Saturday, September 12, 2020

A Post-Pandemic Proposal

A Nation Can Do Well By Doing Good
Nicholas Johnson

The Gazette, September 12, 2020, p. A6

This year brought challenges from an uncontrolled global pandemic and resulting economic collapse, enhanced awareness of racial injustice, political partisanship, and serious derecho damage.

What it also brought was an outpouring of helpers for those in need. [Photo Credit: Jimmy Panetta,]

It was as if an entire community suddenly chose to follow the Biblical command that we provide the needy stranger with food, water, shelter, clothing, healthcare – and chainsaws. The text comes from Matthew 25, with similar sentiments in many religions.

But before the derecho, before COVID-19, there were many in America – including Iowa communities – who were, and still are, food and water insecure, homeless or in unhealthy housing, needing winter clothing, out of work, without reliable transportation, and unable to afford healthcare, let alone childcare. [Photo credit: "Migrant Mother," Library of Congress, wikimedia.]

Why is it that the national compassion that blows into town with a derecho’s winds is soon gone with the wind? More precisely – because local helpers and their organizations remain – why do elected officials fail to see that “we all do better when we ALL do better”? Could it be the poor’s reluctance to make those $2,800 campaign contributions?

Robert Kennedy famously quoted George Bernard Shaw’s line, “Some men see things as they are and say 'Why'? I dream things that never were and say 'Why Not"?"

Why not indeed?

Rather than speculate, let’s address the usual argument: “We can’t afford it.” Clearly that’s not true. There are billions or trillions for the banks, tax cuts for the one percent, defense-related appropriations greater than the next ten nations combined, and boosts to businesses during our virus-crippled economy.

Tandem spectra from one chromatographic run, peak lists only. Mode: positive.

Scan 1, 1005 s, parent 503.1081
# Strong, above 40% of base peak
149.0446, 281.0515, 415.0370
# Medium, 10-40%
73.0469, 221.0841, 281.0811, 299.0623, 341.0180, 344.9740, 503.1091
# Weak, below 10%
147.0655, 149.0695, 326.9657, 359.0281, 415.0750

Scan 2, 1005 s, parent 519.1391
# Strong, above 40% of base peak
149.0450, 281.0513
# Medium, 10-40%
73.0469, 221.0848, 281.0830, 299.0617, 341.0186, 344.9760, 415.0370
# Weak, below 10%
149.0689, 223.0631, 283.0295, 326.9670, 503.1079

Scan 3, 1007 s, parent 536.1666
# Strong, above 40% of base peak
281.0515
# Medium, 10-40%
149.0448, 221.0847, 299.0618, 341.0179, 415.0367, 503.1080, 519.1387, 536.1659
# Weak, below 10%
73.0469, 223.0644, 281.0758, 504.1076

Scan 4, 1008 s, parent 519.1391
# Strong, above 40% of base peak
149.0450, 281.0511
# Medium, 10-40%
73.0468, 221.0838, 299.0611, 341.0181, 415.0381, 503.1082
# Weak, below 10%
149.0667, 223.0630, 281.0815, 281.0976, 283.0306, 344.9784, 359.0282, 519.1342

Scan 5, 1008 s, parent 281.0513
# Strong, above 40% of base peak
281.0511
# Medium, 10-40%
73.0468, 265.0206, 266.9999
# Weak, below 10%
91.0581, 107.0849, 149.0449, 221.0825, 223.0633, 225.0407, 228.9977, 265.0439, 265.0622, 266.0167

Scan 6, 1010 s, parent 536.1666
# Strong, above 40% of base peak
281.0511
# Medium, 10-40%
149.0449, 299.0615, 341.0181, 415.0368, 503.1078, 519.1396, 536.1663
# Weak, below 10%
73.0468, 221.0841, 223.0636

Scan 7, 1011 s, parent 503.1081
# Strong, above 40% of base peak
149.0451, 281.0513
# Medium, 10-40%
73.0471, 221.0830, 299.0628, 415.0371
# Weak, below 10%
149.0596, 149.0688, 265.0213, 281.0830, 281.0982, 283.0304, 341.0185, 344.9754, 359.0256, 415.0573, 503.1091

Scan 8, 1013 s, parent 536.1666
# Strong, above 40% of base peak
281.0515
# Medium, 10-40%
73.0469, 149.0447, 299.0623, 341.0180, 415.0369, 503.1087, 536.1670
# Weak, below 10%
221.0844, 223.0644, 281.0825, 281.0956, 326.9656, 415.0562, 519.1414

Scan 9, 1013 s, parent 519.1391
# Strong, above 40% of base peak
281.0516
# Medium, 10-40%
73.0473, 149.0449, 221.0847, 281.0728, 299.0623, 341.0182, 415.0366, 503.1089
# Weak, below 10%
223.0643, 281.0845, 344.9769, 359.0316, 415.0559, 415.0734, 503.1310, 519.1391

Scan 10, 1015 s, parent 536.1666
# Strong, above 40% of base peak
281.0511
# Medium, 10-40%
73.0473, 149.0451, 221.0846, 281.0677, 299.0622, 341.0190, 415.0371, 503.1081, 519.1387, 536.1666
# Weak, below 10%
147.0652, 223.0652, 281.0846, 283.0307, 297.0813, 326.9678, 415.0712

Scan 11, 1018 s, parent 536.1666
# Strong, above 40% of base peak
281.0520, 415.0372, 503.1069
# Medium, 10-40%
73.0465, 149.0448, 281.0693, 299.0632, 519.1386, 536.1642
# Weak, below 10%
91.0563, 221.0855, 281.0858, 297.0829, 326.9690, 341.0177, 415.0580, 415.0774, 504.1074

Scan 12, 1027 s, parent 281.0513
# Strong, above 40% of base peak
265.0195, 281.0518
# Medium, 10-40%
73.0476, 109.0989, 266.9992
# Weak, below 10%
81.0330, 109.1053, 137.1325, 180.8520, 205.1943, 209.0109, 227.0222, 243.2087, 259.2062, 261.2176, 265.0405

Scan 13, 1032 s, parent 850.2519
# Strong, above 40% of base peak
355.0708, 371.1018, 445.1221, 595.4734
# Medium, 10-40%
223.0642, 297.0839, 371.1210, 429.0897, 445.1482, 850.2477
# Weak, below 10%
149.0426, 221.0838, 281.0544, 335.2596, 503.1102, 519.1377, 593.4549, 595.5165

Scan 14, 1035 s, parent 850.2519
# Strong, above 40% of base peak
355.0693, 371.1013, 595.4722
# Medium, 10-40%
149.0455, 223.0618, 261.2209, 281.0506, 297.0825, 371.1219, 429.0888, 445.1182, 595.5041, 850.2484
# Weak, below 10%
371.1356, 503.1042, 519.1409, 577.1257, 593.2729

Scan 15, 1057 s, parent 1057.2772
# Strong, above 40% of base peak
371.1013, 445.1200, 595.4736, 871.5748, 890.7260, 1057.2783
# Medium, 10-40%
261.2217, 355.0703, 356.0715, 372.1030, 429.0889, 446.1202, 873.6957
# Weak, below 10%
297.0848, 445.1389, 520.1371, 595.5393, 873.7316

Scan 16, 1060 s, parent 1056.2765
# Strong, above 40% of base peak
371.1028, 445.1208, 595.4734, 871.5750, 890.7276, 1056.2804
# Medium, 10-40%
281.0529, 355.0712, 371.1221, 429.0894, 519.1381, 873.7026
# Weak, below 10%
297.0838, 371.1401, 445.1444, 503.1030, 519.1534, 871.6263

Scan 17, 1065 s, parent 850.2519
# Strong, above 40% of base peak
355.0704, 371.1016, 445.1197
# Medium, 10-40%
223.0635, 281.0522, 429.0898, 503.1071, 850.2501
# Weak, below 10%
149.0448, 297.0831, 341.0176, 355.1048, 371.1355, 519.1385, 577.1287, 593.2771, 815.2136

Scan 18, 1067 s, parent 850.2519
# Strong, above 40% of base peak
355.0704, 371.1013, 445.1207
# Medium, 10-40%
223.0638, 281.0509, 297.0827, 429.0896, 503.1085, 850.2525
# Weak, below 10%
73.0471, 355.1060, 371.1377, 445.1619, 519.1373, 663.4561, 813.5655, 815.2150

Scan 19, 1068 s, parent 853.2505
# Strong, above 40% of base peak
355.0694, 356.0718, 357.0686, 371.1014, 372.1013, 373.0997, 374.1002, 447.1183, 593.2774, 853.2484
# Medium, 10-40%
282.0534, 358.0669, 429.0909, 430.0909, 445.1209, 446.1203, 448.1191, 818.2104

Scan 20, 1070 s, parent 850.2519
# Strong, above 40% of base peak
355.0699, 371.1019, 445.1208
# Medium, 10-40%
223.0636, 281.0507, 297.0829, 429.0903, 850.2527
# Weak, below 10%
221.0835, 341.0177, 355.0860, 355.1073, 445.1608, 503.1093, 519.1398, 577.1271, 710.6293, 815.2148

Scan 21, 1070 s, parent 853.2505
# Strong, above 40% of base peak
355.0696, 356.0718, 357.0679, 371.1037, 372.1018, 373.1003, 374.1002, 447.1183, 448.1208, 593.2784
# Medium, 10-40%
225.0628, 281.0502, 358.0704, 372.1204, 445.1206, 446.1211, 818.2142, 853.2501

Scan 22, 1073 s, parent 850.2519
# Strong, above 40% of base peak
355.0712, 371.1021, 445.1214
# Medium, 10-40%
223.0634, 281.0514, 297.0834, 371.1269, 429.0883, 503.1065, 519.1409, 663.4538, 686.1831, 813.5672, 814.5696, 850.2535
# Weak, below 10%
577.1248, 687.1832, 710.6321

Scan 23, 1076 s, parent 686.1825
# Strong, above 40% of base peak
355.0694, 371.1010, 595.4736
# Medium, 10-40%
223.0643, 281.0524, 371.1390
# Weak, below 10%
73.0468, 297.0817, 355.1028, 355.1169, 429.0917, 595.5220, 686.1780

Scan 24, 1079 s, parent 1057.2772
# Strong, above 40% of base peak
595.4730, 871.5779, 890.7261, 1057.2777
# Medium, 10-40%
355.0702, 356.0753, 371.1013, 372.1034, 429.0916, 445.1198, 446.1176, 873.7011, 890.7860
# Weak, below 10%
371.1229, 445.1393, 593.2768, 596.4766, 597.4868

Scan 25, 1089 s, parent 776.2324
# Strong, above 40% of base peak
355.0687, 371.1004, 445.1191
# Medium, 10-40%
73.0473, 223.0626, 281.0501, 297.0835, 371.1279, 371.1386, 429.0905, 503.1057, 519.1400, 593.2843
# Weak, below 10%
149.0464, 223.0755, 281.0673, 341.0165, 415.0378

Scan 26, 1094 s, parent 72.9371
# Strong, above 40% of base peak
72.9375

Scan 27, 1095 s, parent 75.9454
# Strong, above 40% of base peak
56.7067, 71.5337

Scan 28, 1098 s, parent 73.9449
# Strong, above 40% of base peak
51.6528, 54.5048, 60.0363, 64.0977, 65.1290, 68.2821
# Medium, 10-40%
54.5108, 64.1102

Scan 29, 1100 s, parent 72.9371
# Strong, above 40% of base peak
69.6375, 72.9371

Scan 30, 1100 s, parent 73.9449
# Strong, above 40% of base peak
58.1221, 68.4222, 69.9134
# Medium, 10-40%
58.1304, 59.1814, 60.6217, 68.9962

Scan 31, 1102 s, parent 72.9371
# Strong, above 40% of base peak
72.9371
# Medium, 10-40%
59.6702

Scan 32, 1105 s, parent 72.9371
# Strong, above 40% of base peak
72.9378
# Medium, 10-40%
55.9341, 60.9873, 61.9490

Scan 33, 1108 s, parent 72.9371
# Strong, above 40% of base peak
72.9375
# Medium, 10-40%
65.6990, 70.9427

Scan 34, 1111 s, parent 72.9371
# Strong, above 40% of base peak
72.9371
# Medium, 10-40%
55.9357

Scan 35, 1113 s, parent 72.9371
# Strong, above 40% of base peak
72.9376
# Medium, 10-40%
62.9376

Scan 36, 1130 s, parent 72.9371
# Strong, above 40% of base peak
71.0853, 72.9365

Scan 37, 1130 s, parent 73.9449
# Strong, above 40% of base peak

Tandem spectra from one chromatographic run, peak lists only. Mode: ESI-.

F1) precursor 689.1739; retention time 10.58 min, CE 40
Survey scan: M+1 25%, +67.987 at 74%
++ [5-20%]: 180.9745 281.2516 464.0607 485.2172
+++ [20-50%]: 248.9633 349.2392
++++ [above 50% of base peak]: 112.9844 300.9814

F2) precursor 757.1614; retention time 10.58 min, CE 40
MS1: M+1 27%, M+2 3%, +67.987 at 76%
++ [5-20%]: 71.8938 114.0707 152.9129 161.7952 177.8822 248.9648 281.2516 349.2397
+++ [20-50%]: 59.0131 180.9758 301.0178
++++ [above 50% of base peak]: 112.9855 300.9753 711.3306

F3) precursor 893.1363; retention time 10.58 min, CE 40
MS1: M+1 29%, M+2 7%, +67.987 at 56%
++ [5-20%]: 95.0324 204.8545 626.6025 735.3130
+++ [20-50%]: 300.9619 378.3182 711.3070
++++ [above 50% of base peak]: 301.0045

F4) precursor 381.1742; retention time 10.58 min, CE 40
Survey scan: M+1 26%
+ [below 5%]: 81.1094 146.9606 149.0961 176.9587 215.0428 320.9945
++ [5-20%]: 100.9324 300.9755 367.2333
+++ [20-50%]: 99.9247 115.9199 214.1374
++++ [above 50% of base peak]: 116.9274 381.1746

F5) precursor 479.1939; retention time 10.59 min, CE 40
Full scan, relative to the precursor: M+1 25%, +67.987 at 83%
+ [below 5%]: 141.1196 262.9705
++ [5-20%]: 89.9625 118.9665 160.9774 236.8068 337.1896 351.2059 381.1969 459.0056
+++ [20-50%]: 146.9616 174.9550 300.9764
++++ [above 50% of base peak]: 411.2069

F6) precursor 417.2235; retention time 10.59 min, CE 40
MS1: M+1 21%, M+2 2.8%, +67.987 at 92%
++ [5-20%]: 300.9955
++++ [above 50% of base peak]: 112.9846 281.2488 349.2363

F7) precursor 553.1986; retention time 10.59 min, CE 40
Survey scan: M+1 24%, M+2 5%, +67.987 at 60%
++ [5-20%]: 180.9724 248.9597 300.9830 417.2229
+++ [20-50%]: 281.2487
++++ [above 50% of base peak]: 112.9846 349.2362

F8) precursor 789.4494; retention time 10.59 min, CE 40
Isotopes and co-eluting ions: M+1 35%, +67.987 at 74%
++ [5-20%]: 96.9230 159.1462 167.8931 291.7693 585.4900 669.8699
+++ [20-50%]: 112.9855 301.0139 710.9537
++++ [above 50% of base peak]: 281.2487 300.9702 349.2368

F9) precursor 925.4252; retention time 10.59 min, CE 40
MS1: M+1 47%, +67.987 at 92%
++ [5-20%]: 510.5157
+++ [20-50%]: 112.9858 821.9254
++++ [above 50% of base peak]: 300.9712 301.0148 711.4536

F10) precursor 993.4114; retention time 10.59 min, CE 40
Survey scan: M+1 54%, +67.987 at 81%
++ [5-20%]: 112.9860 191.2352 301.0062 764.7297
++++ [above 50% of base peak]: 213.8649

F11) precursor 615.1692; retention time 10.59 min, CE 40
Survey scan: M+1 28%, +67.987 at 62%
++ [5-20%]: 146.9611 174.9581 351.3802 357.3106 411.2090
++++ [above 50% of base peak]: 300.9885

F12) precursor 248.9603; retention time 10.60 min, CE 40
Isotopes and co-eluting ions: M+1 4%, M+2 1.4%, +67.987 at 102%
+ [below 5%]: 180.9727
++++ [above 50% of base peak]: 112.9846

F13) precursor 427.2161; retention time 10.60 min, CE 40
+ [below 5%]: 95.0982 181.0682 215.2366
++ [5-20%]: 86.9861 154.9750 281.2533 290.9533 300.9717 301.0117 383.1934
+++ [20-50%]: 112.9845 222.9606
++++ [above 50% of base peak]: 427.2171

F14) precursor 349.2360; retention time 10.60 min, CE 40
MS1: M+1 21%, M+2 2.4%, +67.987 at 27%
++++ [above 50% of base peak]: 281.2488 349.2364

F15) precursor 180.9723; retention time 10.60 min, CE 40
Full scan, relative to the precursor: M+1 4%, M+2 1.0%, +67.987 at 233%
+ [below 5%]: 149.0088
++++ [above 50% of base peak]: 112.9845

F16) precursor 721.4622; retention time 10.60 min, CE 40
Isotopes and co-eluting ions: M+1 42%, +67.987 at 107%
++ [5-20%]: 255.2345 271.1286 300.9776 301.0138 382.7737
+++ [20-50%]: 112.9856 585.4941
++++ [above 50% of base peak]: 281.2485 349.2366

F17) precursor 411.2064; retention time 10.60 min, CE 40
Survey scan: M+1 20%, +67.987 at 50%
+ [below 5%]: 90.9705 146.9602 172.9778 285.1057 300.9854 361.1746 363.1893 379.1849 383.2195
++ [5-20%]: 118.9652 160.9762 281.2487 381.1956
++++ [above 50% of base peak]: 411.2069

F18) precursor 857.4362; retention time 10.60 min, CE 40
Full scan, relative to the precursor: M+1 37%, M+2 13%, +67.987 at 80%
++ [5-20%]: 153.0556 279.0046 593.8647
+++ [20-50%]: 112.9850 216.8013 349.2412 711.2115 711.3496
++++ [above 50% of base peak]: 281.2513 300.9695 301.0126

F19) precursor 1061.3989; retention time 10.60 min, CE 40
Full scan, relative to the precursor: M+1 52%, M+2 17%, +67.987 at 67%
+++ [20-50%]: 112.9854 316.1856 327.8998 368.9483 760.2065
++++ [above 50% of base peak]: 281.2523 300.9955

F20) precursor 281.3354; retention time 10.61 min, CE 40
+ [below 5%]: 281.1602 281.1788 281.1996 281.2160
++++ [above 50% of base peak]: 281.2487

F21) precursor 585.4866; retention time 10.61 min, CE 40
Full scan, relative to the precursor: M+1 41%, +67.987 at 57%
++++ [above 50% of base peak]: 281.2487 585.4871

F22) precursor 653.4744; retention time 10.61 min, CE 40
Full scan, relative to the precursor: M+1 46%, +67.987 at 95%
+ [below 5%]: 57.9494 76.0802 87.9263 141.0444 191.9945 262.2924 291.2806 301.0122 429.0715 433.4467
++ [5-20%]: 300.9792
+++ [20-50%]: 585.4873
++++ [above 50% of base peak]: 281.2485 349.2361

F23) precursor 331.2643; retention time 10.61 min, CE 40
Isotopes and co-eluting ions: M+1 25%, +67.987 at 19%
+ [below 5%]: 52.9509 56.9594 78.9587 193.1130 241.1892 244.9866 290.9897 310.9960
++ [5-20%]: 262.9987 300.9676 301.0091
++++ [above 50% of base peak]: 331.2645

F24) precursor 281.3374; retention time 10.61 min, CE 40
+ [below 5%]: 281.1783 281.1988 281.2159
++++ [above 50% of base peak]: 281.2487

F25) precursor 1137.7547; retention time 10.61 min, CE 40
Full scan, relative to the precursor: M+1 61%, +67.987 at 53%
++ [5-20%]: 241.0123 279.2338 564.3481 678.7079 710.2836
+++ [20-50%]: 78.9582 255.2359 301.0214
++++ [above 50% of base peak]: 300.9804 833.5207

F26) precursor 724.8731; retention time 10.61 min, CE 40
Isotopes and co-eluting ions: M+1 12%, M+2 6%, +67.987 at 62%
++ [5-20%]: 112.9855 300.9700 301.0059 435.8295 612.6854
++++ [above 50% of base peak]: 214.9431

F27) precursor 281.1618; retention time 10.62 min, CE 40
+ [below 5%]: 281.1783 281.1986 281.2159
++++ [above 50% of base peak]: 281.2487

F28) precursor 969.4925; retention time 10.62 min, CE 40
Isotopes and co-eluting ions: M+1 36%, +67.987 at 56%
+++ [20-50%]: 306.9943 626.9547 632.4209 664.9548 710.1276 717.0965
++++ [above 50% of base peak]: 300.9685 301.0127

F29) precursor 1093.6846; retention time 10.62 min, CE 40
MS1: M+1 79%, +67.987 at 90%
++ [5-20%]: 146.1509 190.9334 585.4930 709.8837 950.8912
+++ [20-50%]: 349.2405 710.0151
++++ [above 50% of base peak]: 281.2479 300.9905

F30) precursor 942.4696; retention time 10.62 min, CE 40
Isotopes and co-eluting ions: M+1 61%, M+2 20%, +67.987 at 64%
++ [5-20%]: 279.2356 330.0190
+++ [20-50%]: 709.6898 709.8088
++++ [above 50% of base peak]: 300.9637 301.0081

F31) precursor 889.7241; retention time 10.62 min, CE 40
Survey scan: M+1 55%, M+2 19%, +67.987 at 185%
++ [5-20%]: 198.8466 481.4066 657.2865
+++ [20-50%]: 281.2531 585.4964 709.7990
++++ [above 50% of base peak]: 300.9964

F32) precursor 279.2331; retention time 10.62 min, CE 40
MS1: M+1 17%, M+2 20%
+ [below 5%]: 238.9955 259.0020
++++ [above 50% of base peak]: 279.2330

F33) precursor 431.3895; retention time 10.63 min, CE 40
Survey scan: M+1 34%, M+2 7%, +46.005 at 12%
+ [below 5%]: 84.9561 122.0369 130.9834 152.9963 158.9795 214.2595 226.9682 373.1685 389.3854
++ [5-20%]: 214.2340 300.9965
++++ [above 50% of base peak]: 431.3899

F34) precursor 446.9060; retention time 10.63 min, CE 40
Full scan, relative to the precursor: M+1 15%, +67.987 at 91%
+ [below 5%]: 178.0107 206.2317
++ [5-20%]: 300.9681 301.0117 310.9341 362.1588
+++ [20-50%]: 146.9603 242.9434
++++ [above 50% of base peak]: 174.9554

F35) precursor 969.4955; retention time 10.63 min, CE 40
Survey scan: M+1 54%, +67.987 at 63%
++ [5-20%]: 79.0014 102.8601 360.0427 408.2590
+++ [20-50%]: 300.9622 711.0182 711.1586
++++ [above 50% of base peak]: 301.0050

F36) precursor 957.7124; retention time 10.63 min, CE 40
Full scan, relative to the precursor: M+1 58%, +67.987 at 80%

In our capitalist society religious and moral arguments are seldom sufficiently persuasive. Change is unlikely unless it will simultaneously further enrich the politically powerful. Progress requires we tie our reform to the tail of greed if we want to see it run off down the street.

We must prove to the powerful how they can still do well by doing good.

Exhibit One. Consumer spending is 70 percent of Gross Domestic Product. This summer, “trickle up” proved a more effective economic boost than “trickle down.” President Richard Nixon supported a “negative income tax.” Presidential candidate Andrew Yang called it “universal basic income.” As conservative economist Milton Friedman once explained it to me, “there’s nothing wrong with poverty than money won’t cure.”

Exhibit Two. Providing humane treatment can be cheaper. RAND studied Los Angeles’ program moving 3,500 homeless from streets to healthy housing. It saved the county $20 million – returning $1.20 for every dollar spent. Universal healthcare would level the playing field for businesses competing with foreign companies that don’t have to embed employees’ health costs in their prices.

Exhibit Three. Skilled work force. It is cheaper to put someone in a public university ($5,580 to $17,470) than prison ($33,274 to $69,355). Tuition-free community college, available in 17 states, could reduce Iowa’s skilled worker shortage while saving business the cost of finding and training workers.